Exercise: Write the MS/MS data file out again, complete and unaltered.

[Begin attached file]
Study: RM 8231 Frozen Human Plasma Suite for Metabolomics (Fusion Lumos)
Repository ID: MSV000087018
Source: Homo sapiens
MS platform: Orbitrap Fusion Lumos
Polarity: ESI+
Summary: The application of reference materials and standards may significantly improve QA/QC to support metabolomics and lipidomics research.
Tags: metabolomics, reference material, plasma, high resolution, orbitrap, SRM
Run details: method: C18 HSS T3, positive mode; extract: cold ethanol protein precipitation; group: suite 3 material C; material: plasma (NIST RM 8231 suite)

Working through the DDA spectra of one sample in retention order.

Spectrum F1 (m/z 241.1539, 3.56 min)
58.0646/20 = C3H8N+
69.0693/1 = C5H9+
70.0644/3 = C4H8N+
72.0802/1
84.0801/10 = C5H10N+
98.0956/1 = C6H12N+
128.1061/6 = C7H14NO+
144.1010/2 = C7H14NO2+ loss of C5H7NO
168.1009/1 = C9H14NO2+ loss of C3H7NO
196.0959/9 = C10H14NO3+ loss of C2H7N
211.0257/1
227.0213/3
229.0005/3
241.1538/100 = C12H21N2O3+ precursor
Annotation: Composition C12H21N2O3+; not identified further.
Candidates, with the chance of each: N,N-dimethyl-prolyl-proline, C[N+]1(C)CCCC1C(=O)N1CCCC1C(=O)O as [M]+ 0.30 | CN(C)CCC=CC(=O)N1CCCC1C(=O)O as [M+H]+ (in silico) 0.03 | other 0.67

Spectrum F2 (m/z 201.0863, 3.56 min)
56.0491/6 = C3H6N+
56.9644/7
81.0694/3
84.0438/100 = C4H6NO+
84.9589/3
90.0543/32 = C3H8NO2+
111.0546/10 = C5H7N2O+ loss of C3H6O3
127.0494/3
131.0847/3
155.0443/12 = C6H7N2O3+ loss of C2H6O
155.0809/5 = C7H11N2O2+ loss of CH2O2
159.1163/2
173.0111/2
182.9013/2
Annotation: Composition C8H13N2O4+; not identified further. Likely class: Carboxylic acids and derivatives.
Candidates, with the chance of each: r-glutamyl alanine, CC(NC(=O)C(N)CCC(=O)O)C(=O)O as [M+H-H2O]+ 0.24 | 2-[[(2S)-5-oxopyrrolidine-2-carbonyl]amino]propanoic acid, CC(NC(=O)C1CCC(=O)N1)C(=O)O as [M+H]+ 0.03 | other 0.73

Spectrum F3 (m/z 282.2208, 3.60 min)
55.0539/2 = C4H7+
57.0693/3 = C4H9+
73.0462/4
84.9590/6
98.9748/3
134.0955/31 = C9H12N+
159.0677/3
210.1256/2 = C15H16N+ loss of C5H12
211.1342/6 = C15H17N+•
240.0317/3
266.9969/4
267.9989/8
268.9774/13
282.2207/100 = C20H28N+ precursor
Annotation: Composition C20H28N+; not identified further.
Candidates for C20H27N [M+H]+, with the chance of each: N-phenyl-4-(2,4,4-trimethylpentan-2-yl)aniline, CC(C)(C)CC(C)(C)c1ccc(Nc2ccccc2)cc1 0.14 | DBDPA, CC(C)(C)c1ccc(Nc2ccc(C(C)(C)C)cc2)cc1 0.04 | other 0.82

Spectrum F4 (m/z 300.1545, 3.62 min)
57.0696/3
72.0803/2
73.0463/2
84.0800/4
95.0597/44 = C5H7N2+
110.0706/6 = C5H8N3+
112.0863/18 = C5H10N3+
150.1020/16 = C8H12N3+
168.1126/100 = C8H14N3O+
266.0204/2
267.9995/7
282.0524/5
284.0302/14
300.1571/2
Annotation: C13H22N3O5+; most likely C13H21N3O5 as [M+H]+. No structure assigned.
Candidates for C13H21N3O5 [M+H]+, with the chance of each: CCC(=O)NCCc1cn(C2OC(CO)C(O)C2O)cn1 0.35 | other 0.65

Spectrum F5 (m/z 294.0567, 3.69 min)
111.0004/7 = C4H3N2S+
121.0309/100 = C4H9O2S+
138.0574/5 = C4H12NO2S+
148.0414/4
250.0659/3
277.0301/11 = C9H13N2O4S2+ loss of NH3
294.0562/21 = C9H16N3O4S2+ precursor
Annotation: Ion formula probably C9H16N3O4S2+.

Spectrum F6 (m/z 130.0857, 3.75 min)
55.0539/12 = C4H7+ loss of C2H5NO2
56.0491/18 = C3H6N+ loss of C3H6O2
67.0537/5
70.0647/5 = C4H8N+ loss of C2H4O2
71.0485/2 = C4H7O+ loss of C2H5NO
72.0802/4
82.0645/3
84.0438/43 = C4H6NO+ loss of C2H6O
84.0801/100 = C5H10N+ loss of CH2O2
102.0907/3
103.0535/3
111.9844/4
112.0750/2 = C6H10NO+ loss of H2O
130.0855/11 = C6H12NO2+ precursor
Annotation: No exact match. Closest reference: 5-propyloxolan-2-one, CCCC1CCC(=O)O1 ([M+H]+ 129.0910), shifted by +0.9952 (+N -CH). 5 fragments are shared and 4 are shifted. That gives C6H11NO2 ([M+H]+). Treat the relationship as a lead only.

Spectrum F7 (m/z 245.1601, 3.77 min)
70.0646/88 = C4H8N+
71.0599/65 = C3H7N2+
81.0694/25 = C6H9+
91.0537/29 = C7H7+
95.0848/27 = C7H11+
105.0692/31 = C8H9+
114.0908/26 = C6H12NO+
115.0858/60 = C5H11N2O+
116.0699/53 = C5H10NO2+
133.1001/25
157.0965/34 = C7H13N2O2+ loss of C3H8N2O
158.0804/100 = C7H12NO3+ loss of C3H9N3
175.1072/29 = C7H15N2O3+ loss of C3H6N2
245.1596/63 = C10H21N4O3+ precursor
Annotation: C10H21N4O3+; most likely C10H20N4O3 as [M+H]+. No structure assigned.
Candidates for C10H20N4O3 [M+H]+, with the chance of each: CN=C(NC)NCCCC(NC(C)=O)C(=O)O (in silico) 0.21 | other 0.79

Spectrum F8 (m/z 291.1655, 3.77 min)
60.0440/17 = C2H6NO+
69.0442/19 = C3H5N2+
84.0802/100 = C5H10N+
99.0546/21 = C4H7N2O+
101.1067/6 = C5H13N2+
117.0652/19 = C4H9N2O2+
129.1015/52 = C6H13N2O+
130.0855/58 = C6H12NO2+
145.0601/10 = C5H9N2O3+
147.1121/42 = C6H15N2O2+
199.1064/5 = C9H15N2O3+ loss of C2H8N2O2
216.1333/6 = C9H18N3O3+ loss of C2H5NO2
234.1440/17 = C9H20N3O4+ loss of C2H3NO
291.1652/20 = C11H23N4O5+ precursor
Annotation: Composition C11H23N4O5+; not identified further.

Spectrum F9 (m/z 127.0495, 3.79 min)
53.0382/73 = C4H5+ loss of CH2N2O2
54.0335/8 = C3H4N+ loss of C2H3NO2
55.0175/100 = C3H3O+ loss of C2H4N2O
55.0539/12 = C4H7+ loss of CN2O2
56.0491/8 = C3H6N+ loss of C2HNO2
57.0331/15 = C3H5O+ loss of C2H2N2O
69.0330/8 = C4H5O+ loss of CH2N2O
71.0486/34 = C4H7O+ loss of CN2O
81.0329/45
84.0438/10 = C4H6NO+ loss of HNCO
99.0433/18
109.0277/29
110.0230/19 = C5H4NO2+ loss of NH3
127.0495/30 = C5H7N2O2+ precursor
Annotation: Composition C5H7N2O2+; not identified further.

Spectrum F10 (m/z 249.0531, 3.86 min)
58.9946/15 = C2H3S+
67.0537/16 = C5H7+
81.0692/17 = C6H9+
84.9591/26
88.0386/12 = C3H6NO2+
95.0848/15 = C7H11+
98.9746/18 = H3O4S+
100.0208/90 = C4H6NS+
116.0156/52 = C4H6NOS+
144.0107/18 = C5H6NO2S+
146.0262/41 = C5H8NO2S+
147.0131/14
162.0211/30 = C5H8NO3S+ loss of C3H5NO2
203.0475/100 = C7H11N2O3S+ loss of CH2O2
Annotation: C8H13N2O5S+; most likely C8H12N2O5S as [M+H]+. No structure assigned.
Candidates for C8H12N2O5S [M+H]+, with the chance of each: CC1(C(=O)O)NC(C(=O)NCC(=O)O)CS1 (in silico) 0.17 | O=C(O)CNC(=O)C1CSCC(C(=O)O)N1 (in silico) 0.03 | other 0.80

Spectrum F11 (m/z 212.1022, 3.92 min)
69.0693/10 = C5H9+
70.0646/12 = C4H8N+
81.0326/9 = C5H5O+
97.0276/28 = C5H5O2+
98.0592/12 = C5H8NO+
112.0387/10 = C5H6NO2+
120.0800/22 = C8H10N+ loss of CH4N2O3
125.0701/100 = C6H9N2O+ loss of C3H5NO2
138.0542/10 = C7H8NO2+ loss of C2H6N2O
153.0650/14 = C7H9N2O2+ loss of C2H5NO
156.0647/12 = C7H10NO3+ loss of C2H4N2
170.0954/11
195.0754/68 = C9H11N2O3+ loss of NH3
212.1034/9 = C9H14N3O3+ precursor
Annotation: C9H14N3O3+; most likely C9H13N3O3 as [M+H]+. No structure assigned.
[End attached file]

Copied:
Study: RM 8231 Frozen Human Plasma Suite for Metabolomics (Fusion Lumos)
Repository ID: MSV000087018
Source: Homo sapiens
MS platform: Orbitrap Fusion Lumos
Polarity: ESI+
Summary: The application of reference materials and standards may significantly improve QA/QC to support metabolomics and lipidomics research.
Tags: metabolomics, reference material, plasma, high resolution, orbitrap, SRM
Run details: method: C18 HSS T3, positive mode; extract: cold ethanol protein precipitation; group: suite 3 material C; material: plasma (NIST RM 8231 suite)

Working through the DDA spectra of one sample in retention order.

Spectrum F1 (m/z 241.1539, 3.56 min)
58.0646/20 = C3H8N+
69.0693/1 = C5H9+
70.0644/3 = C4H8N+
72.0802/1
84.0801/10 = C5H10N+
98.0956/1 = C6H12N+
128.1061/6 = C7H14NO+
144.1010/2 = C7H14NO2+ loss of C5H7NO
168.1009/1 = C9H14NO2+ loss of C3H7NO
196.0959/9 = C10H14NO3+ loss of C2H7N
211.0257/1
227.0213/3
229.0005/3
241.1538/100 = C12H21N2O3+ precursor
Annotation: Composition C12H21N2O3+; not identified further.
Candidates, with the chance of each: N,N-dimethyl-prolyl-proline, C[N+]1(C)CCCC1C(=O)N1CCCC1C(=O)O as [M]+ 0.30 | CN(C)CCC=CC(=O)N1CCCC1C(=O)O as [M+H]+ (in silico) 0.03 | other 0.67

Spectrum F2 (m/z 201.0863, 3.56 min)
56.0491/6 = C3H6N+
56.9644/7
81.0694/3
84.0438/100 = C4H6NO+
84.9589/3
90.0543/32 = C3H8NO2+
111.0546/10 = C5H7N2O+ loss of C3H6O3
127.0494/3
131.0847/3
155.0443/12 = C6H7N2O3+ loss of C2H6O
155.0809/5 = C7H11N2O2+ loss of CH2O2
159.1163/2
173.0111/2
182.9013/2
Annotation: Composition C8H13N2O4+; not identified further. Likely class: Carboxylic acids and derivatives.
Candidates, with the chance of each: r-glutamyl alanine, CC(NC(=O)C(N)CCC(=O)O)C(=O)O as [M+H-H2O]+ 0.24 | 2-[[(2S)-5-oxopyrrolidine-2-carbonyl]amino]propanoic acid, CC(NC(=O)C1CCC(=O)N1)C(=O)O as [M+H]+ 0.03 | other 0.73

Spectrum F3 (m/z 282.2208, 3.60 min)
55.0539/2 = C4H7+
57.0693/3 = C4H9+
73.0462/4
84.9590/6
98.9748/3
134.0955/31 = C9H12N+
159.0677/3
210.1256/2 = C15H16N+ loss of C5H12
211.1342/6 = C15H17N+•
240.0317/3
266.9969/4
267.9989/8
268.9774/13
282.2207/100 = C20H28N+ precursor
Annotation: Composition C20H28N+; not identified further.
Candidates for C20H27N [M+H]+, with the chance of each: N-phenyl-4-(2,4,4-trimethylpentan-2-yl)aniline, CC(C)(C)CC(C)(C)c1ccc(Nc2ccccc2)cc1 0.14 | DBDPA, CC(C)(C)c1ccc(Nc2ccc(C(C)(C)C)cc2)cc1 0.04 | other 0.82

Spectrum F4 (m/z 300.1545, 3.62 min)
57.0696/3
72.0803/2
73.0463/2
84.0800/4
95.0597/44 = C5H7N2+
110.0706/6 = C5H8N3+
112.0863/18 = C5H10N3+
150.1020/16 = C8H12N3+
168.1126/100 = C8H14N3O+
266.0204/2
267.9995/7
282.0524/5
284.0302/14
300.1571/2
Annotation: C13H22N3O5+; most likely C13H21N3O5 as [M+H]+. No structure assigned.
Candidates for C13H21N3O5 [M+H]+, with the chance of each: CCC(=O)NCCc1cn(C2OC(CO)C(O)C2O)cn1 0.35 | other 0.65

Spectrum F5 (m/z 294.0567, 3.69 min)
111.0004/7 = C4H3N2S+
121.0309/100 = C4H9O2S+
138.0574/5 = C4H12NO2S+
148.0414/4
250.0659/3
277.0301/11 = C9H13N2O4S2+ loss of NH3
294.0562/21 = C9H16N3O4S2+ precursor
Annotation: Ion formula probably C9H16N3O4S2+.

Spectrum F6 (m/z 130.0857, 3.75 min)
55.0539/12 = C4H7+ loss of C2H5NO2
56.0491/18 = C3H6N+ loss of C3H6O2
67.0537/5
70.0647/5 = C4H8N+ loss of C2H4O2
71.0485/2 = C4H7O+ loss of C2H5NO
72.0802/4
82.0645/3
84.0438/43 = C4H6NO+ loss of C2H6O
84.0801/100 = C5H10N+ loss of CH2O2
102.0907/3
103.0535/3
111.9844/4
112.0750/2 = C6H10NO+ loss of H2O
130.0855/11 = C6H12NO2+ precursor
Annotation: No exact match. Closest reference: 5-propyloxolan-2-one, CCCC1CCC(=O)O1 ([M+H]+ 129.0910), shifted by +0.9952 (+N -CH). 5 fragments are shared and 4 are shifted. That gives C6H11NO2 ([M+H]+). Treat the relationship as a lead only.

Spectrum F7 (m/z 245.1601, 3.77 min)
70.0646/88 = C4H8N+
71.0599/65 = C3H7N2+
81.0694/25 = C6H9+
91.0537/29 = C7H7+
95.0848/27 = C7H11+
105.0692/31 = C8H9+
114.0908/26 = C6H12NO+
115.0858/60 = C5H11N2O+
116.0699/53 = C5H10NO2+
133.1001/25
157.0965/34 = C7H13N2O2+ loss of C3H8N2O
158.0804/100 = C7H12NO3+ loss of C3H9N3
175.1072/29 = C7H15N2O3+ loss of C3H6N2
245.1596/63 = C10H21N4O3+ precursor
Annotation: C10H21N4O3+; most likely C10H20N4O3 as [M+H]+. No structure assigned.
Candidates for C10H20N4O3 [M+H]+, with the chance of each: CN=C(NC)NCCCC(NC(C)=O)C(=O)O (in silico) 0.21 | other 0.79

Spectrum F8 (m/z 291.1655, 3.77 min)
60.0440/17 = C2H6NO+
69.0442/19 = C3H5N2+
84.0802/100 = C5H10N+
99.0546/21 = C4H7N2O+
101.1067/6 = C5H13N2+
117.0652/19 = C4H9N2O2+
129.1015/52 = C6H13N2O+
130.0855/58 = C6H12NO2+
145.0601/10 = C5H9N2O3+
147.1121/42 = C6H15N2O2+
199.1064/5 = C9H15N2O3+ loss of C2H8N2O2
216.1333/6 = C9H18N3O3+ loss of C2H5NO2
234.1440/17 = C9H20N3O4+ loss of C2H3NO
291.1652/20 = C11H23N4O5+ precursor
Annotation: Composition C11H23N4O5+; not identified further.

Spectrum F9 (m/z 127.0495, 3.79 min)
53.0382/73 = C4H5+ loss of CH2N2O2
54.0335/8 = C3H4N+ loss of C2H3NO2
55.0175/100 = C3H3O+ loss of C2H4N2O
55.0539/12 = C4H7+ loss of CN2O2
56.0491/8 = C3H6N+ loss of C2HNO2
57.0331/15 = C3H5O+ loss of C2H2N2O
69.0330/8 = C4H5O+ loss of CH2N2O
71.0486/34 = C4H7O+ loss of CN2O
81.0329/45
84.0438/10 = C4H6NO+ loss of HNCO
99.0433/18
109.0277/29
110.0230/19 = C5H4NO2+ loss of NH3
127.0495/30 = C5H7N2O2+ precursor
Annotation: Composition C5H7N2O2+; not identified further.

Spectrum F10 (m/z 249.0531, 3.86 min)
58.9946/15 = C2H3S+
67.0537/16 = C5H7+
81.0692/17 = C6H9+
84.9591/26
88.0386/12 = C3H6NO2+
95.0848/15 = C7H11+
98.9746/18 = H3O4S+
100.0208/90 = C4H6NS+
116.0156/52 = C4H6NOS+
144.0107/18 = C5H6NO2S+
146.0262/41 = C5H8NO2S+
147.0131/14
162.0211/30 = C5H8NO3S+ loss of C3H5NO2
203.0475/100 = C7H11N2O3S+ loss of CH2O2
Annotation: C8H13N2O5S+; most likely C8H12N2O5S as [M+H]+. No structure assigned.
Candidates for C8H12N2O5S [M+H]+, with the chance of each: CC1(C(=O)O)NC(C(=O)NCC(=O)O)CS1 (in silico) 0.17 | O=C(O)CNC(=O)C1CSCC(C(=O)O)N1 (in silico) 0.03 | other 0.80

Spectrum F11 (m/z 212.1022, 3.92 min)
69.0693/10 = C5H9+
70.0646/12 = C4H8N+
81.0326/9 = C5H5O+
97.0276/28 = C5H5O2+
98.0592/12 = C5H8NO+
112.0387/10 = C5H6NO2+
120.0800/22 = C8H10N+ loss of CH4N2O3
125.0701/100 = C6H9N2O+ loss of C3H5NO2
138.0542/10 = C7H8NO2+ loss of C2H6N2O
153.0650/14 = C7H9N2O2+ loss of C2H5NO
156.0647/12 = C7H10NO3+ loss of C2H4N2
170.0954/11
195.0754/68 = C9H11N2O3+ loss of NH3
212.1034/9 = C9H14N3O3+ precursor
Annotation: C9H14N3O3+; most likely C9H13N3O3 as [M+H]+. No structure assigned.